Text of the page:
5. "Inter-district" buses bring passengers between the city's sectors lying between the arteries, and thus provide a crucial link between the routes of the express and bi-articulated buses.

6. Finally, "feeder" buses mix with traffic on all other city streets and bring passengers to transfer stations or pick-up and drop-off points around which local urban development and commercial activity has flourished.

The first thing the state government should do is to identify the routes that should be use as the arteries of the public bus transit. For Example, the Jelutong Expressway, Bayan Lepas Expressway, Butterworth Kulim Expressway and the stretch of North-South Expressway between Juru Toll and Sungai Dua Toll.

In the Park and Ride scheme, the shopping complexes or malls play an important role of providing parking facilities to commuters. Without parking facilities, it will be very hard to persuade commuters to opt for public transports or carpooling. Most shopping complexes would be happy to provide the parking facilities at nominal fees in order to attract commuters to their complexes especially during economy downturn. During working days, majority of the parking lots are vacant, the state government should encourage shopping malls like Queensbay Shopping Mall, Giant, Tesco, Carrefour, Perai Mega Mall, Sunshine Square Shopping Complexes, Fajar, Jaya Jesco and others to allocate parking lots at nominal fees to help provide parking spaces for the Park and Ride facilities. The state government can even use PISA and the Sungai Nibong Pesta site for the Park and Ride scheme as both facilities are underutilized most of the time.

The state government can utilize the Park and Ride scheme to rejuvenate shopping malls that are in dire straits, i.e; the Perai Mega Mall; the Park and Ride scheme will attract commuters to shop in those shopping malls. Feeder buses will be used to ferry commuters to pick-up and drop-off points of a defined service areas.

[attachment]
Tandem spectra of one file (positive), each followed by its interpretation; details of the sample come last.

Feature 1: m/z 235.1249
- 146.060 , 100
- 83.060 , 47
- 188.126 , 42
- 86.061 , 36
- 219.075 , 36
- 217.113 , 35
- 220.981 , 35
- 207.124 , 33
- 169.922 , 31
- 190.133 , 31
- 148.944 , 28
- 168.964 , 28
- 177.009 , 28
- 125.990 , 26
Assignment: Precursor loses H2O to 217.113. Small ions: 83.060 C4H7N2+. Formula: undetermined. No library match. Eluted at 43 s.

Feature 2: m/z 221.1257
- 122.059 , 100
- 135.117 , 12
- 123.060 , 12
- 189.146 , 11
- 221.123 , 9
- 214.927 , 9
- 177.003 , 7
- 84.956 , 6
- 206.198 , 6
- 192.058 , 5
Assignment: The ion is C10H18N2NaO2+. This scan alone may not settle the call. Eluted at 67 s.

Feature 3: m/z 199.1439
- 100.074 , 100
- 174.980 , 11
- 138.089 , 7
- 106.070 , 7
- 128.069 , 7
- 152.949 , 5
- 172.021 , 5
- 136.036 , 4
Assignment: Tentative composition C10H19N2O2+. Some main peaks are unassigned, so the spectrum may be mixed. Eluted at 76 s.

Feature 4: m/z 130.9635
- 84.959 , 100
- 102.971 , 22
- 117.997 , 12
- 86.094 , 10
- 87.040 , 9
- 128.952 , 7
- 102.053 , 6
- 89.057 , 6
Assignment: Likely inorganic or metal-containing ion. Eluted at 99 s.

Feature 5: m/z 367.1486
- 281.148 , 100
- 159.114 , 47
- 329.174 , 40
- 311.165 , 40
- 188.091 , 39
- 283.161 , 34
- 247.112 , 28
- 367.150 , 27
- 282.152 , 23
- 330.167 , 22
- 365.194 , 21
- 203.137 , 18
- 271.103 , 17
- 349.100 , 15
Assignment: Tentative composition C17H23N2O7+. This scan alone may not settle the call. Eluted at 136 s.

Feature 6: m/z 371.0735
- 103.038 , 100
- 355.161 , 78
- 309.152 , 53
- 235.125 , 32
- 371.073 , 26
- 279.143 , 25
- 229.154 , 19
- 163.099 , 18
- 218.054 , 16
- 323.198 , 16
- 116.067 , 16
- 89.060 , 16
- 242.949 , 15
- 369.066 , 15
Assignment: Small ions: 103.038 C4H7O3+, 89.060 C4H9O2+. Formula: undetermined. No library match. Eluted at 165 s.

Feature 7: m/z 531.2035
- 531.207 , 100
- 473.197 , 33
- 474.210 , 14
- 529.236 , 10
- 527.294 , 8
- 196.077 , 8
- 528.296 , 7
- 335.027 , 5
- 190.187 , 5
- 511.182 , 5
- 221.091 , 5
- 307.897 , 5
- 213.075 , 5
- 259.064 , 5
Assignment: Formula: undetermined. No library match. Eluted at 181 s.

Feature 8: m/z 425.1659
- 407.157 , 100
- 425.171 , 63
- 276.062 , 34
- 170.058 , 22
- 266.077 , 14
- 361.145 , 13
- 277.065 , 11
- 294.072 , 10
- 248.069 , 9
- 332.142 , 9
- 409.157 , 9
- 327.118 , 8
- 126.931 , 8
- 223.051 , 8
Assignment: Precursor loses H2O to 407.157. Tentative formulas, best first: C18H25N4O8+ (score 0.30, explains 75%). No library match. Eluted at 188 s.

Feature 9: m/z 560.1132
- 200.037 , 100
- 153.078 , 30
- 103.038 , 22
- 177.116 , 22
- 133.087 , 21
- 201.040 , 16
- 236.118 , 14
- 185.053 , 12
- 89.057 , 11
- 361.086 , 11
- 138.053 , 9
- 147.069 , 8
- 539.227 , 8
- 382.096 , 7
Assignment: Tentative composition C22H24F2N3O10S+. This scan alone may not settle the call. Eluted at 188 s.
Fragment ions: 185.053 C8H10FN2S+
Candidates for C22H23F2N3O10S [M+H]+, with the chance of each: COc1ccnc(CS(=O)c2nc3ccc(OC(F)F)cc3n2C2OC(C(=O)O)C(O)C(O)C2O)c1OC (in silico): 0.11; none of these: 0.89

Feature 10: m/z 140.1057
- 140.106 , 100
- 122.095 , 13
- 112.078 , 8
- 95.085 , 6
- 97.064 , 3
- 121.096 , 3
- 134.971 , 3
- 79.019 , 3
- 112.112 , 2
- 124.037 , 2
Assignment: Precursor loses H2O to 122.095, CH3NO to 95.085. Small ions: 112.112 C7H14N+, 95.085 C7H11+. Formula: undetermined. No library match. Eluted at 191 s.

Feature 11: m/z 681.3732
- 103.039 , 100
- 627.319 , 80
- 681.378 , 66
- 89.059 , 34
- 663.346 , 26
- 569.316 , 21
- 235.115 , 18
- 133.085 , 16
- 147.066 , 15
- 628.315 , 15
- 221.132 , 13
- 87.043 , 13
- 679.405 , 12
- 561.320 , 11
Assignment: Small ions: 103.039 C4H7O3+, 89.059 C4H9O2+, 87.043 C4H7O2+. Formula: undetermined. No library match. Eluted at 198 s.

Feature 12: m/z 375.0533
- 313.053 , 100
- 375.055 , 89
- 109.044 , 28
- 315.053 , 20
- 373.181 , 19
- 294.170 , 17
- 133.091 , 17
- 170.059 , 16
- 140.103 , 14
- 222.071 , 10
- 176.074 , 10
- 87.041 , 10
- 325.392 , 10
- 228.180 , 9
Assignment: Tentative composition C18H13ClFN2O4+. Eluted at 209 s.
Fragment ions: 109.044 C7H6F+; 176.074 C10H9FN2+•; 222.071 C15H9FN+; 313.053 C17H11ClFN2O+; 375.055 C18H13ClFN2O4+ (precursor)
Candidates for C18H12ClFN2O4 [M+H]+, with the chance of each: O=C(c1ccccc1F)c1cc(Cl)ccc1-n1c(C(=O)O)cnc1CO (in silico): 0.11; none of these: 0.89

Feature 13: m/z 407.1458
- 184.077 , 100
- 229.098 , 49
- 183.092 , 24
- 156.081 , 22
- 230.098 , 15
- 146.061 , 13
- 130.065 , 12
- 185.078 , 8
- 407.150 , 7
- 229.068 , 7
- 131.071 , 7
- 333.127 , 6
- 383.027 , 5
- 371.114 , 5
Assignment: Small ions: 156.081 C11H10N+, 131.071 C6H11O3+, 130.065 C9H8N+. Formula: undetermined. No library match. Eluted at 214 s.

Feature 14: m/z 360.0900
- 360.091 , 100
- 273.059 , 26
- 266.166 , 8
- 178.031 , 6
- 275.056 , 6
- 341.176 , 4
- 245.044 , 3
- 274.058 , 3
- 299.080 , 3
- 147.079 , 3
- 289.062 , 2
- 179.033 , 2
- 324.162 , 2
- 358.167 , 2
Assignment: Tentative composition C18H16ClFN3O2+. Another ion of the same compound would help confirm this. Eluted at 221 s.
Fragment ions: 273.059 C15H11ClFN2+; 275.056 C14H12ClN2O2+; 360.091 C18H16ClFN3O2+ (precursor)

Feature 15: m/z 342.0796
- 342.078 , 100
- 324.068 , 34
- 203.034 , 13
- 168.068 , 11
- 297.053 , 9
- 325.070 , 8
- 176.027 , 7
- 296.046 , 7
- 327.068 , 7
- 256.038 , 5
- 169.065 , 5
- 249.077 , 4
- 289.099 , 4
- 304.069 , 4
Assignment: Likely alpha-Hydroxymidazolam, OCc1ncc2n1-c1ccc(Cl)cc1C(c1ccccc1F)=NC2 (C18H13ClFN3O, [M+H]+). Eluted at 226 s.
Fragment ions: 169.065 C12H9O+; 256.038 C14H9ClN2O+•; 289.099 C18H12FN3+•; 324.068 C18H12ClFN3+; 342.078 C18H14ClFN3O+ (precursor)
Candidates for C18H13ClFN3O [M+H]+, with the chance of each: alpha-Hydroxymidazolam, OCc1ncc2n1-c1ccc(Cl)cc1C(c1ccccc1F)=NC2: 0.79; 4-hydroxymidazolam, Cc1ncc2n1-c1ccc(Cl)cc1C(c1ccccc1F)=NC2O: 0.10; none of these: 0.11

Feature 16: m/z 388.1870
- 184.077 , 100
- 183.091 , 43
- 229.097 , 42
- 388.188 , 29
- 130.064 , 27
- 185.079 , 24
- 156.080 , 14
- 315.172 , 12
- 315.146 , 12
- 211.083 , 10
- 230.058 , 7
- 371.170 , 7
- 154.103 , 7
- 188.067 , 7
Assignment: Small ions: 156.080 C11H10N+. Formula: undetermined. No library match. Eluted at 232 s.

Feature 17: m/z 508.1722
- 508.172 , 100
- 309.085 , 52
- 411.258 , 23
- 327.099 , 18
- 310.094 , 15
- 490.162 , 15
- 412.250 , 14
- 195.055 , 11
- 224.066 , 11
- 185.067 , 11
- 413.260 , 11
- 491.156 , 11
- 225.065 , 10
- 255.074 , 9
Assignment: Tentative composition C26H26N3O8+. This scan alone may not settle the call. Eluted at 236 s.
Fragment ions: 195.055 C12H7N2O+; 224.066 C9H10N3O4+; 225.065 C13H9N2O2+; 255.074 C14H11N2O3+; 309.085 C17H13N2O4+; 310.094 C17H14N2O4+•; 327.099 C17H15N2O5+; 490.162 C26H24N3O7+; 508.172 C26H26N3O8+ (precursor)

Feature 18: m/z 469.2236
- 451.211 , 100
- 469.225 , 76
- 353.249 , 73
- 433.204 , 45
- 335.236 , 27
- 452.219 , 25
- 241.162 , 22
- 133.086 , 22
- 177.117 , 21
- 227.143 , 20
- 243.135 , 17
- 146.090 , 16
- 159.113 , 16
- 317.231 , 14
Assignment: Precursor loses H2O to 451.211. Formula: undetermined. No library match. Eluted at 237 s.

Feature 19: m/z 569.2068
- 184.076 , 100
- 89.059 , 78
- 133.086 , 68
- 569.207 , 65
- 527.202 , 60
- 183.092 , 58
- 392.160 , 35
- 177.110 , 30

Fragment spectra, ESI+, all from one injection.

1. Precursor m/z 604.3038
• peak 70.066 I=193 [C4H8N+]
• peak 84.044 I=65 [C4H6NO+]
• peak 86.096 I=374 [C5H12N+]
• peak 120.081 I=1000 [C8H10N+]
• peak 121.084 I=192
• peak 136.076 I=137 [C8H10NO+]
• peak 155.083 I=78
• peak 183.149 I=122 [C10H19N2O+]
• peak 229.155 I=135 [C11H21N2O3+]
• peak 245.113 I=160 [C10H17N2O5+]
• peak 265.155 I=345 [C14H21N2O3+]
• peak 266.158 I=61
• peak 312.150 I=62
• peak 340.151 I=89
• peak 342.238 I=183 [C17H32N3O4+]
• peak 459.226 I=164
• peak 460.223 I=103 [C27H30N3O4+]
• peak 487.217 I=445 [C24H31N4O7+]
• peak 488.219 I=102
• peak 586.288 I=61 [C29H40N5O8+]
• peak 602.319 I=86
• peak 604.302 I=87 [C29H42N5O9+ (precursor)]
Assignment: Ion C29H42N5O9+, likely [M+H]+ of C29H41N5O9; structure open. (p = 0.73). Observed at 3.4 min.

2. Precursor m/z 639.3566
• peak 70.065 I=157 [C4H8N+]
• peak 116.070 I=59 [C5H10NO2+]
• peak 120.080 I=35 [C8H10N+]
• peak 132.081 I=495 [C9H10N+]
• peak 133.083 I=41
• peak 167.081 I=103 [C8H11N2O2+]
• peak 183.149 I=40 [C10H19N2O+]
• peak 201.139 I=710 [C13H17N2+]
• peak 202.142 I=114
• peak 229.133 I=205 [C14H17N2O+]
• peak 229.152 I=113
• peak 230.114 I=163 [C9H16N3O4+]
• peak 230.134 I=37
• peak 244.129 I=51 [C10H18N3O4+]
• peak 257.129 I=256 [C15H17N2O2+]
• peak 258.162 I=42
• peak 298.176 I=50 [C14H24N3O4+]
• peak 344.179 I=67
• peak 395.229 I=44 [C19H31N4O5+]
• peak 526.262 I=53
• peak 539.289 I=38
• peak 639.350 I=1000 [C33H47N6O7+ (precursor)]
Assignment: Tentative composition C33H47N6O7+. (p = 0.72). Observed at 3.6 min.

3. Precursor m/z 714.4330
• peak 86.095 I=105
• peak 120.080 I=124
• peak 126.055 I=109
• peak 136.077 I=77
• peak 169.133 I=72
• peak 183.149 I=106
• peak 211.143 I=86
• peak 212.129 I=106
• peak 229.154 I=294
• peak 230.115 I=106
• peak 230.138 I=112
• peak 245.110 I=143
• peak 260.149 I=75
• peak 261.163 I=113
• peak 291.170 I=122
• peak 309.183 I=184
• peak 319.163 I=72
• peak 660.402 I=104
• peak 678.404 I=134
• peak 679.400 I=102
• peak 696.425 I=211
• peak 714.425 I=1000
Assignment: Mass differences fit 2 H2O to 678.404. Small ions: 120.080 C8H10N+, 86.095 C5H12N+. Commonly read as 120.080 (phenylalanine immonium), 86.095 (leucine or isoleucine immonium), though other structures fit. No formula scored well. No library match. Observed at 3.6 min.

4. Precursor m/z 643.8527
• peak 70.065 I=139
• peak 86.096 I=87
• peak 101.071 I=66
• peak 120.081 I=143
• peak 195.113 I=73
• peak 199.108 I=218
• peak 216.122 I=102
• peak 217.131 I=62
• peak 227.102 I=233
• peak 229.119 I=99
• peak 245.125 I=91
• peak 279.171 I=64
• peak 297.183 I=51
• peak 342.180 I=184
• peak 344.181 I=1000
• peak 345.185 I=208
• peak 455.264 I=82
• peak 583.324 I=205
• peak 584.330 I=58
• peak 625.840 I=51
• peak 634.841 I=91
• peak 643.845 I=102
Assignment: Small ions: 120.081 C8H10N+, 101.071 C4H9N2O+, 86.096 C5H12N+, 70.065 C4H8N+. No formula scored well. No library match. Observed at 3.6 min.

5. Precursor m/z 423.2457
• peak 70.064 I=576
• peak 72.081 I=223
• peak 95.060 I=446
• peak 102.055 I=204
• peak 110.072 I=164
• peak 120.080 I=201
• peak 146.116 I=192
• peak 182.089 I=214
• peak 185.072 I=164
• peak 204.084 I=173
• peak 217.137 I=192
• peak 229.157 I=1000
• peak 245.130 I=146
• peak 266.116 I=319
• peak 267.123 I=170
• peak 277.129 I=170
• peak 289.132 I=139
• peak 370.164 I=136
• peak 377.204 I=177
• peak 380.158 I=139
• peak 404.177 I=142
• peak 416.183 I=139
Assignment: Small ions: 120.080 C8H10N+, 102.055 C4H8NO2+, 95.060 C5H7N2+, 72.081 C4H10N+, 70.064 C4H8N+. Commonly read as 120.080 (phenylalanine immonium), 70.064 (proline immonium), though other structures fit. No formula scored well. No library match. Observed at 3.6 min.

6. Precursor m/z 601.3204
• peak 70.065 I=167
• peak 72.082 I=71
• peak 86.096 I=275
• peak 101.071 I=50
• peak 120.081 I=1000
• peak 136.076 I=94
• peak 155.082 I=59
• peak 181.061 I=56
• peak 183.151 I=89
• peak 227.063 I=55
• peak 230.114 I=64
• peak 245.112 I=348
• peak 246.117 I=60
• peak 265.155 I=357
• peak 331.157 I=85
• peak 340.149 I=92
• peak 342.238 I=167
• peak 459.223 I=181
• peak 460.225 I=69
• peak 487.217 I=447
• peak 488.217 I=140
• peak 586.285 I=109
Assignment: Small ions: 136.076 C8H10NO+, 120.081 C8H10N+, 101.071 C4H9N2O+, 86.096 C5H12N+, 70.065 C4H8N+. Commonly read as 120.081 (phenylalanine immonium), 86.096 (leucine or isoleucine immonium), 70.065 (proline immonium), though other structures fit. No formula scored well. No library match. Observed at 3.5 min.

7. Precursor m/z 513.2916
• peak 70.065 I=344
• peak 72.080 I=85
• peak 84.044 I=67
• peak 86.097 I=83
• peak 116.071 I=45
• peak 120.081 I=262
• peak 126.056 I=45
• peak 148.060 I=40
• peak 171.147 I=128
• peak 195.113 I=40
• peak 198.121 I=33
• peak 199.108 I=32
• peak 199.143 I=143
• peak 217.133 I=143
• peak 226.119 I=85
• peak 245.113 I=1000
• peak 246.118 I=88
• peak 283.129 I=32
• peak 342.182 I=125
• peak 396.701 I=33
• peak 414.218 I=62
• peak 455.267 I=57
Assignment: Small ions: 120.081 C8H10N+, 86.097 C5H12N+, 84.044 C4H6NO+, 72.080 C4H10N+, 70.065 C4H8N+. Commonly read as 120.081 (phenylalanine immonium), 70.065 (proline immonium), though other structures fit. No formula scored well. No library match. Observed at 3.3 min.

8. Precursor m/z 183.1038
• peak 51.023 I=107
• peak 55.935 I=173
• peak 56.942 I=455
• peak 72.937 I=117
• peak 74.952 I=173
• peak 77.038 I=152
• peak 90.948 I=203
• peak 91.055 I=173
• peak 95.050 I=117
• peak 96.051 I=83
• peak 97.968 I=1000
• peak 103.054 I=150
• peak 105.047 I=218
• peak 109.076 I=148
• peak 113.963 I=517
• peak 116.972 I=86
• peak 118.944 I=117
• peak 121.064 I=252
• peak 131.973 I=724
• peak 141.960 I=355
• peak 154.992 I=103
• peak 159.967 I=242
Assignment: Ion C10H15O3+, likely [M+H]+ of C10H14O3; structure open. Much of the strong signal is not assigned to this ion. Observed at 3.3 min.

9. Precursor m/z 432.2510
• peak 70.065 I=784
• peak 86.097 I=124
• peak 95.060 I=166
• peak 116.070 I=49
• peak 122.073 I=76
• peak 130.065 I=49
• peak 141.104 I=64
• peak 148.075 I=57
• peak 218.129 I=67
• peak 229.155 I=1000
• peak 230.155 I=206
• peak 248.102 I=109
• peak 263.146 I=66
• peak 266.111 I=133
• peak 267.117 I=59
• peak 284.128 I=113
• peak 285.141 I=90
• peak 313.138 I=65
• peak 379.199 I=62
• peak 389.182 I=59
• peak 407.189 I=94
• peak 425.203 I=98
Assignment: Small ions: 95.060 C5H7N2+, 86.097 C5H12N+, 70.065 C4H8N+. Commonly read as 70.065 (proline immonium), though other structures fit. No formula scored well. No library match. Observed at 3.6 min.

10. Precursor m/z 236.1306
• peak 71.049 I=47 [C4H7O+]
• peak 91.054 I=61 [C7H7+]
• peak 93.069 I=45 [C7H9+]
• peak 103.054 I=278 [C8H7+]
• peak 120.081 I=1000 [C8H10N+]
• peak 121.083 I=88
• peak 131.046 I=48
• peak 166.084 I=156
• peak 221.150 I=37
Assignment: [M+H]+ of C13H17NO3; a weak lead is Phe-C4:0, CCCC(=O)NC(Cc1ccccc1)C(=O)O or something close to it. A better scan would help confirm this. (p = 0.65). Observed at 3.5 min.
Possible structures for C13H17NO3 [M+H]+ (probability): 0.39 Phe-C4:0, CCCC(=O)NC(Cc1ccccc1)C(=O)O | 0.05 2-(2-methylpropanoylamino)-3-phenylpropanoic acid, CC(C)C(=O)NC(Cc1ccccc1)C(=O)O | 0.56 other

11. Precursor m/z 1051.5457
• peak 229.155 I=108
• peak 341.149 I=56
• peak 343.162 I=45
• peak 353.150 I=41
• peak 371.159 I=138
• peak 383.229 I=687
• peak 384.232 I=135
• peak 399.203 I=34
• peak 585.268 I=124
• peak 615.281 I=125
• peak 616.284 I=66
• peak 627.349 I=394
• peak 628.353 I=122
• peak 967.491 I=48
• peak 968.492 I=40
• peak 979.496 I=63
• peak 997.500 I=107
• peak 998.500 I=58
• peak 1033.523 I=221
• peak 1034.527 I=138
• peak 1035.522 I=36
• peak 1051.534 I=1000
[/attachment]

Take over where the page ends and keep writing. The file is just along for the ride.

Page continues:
Bus pick-up and drop-off points should be designed in such a way to facilitate factory buses or feeder buses that can go off regular routes to pick up and drop off passengers within a defined service area and ferry the workers to factories. The pick-up and drop-off point does not need to be a regular bus stop. Example of such a successful bus pick-up and drop-off point is the Boon Lay MRT station in Singapore. The station, a popular pick-up and drop-off point, is where private buses wait bumper-to-bumper in public bus bays, taxi stands and along Boon Lay Way to pick up or drop off a crush of scurrying commuters, mainly those working in Tuas and Jurong. On the island, pick-up and drop-off points can be built along Bayan Lepas Expressway and Jelutong Expressway. On the main land, pick-up and drop-off points can be built at Sungai Juru Layby of North South Expressway and any other suitable areas.

This solution is workable. At present the factory buses are operating in this manner for more than 2 decades. A private initiative by the multi national companies to help ferry factory operators across the bridge.

The state government should break the habits of car-use by initiating an austerity drive to stop wasteful spending with the aim to help the people spend less than 10 percent of their yearly income on transport.

The state government should adopt participatory approach that involves the following stakeholders:

  • Local authorities
  • NGOs
  • Service Users
  • Shopping malls or complexes that provide parking facilities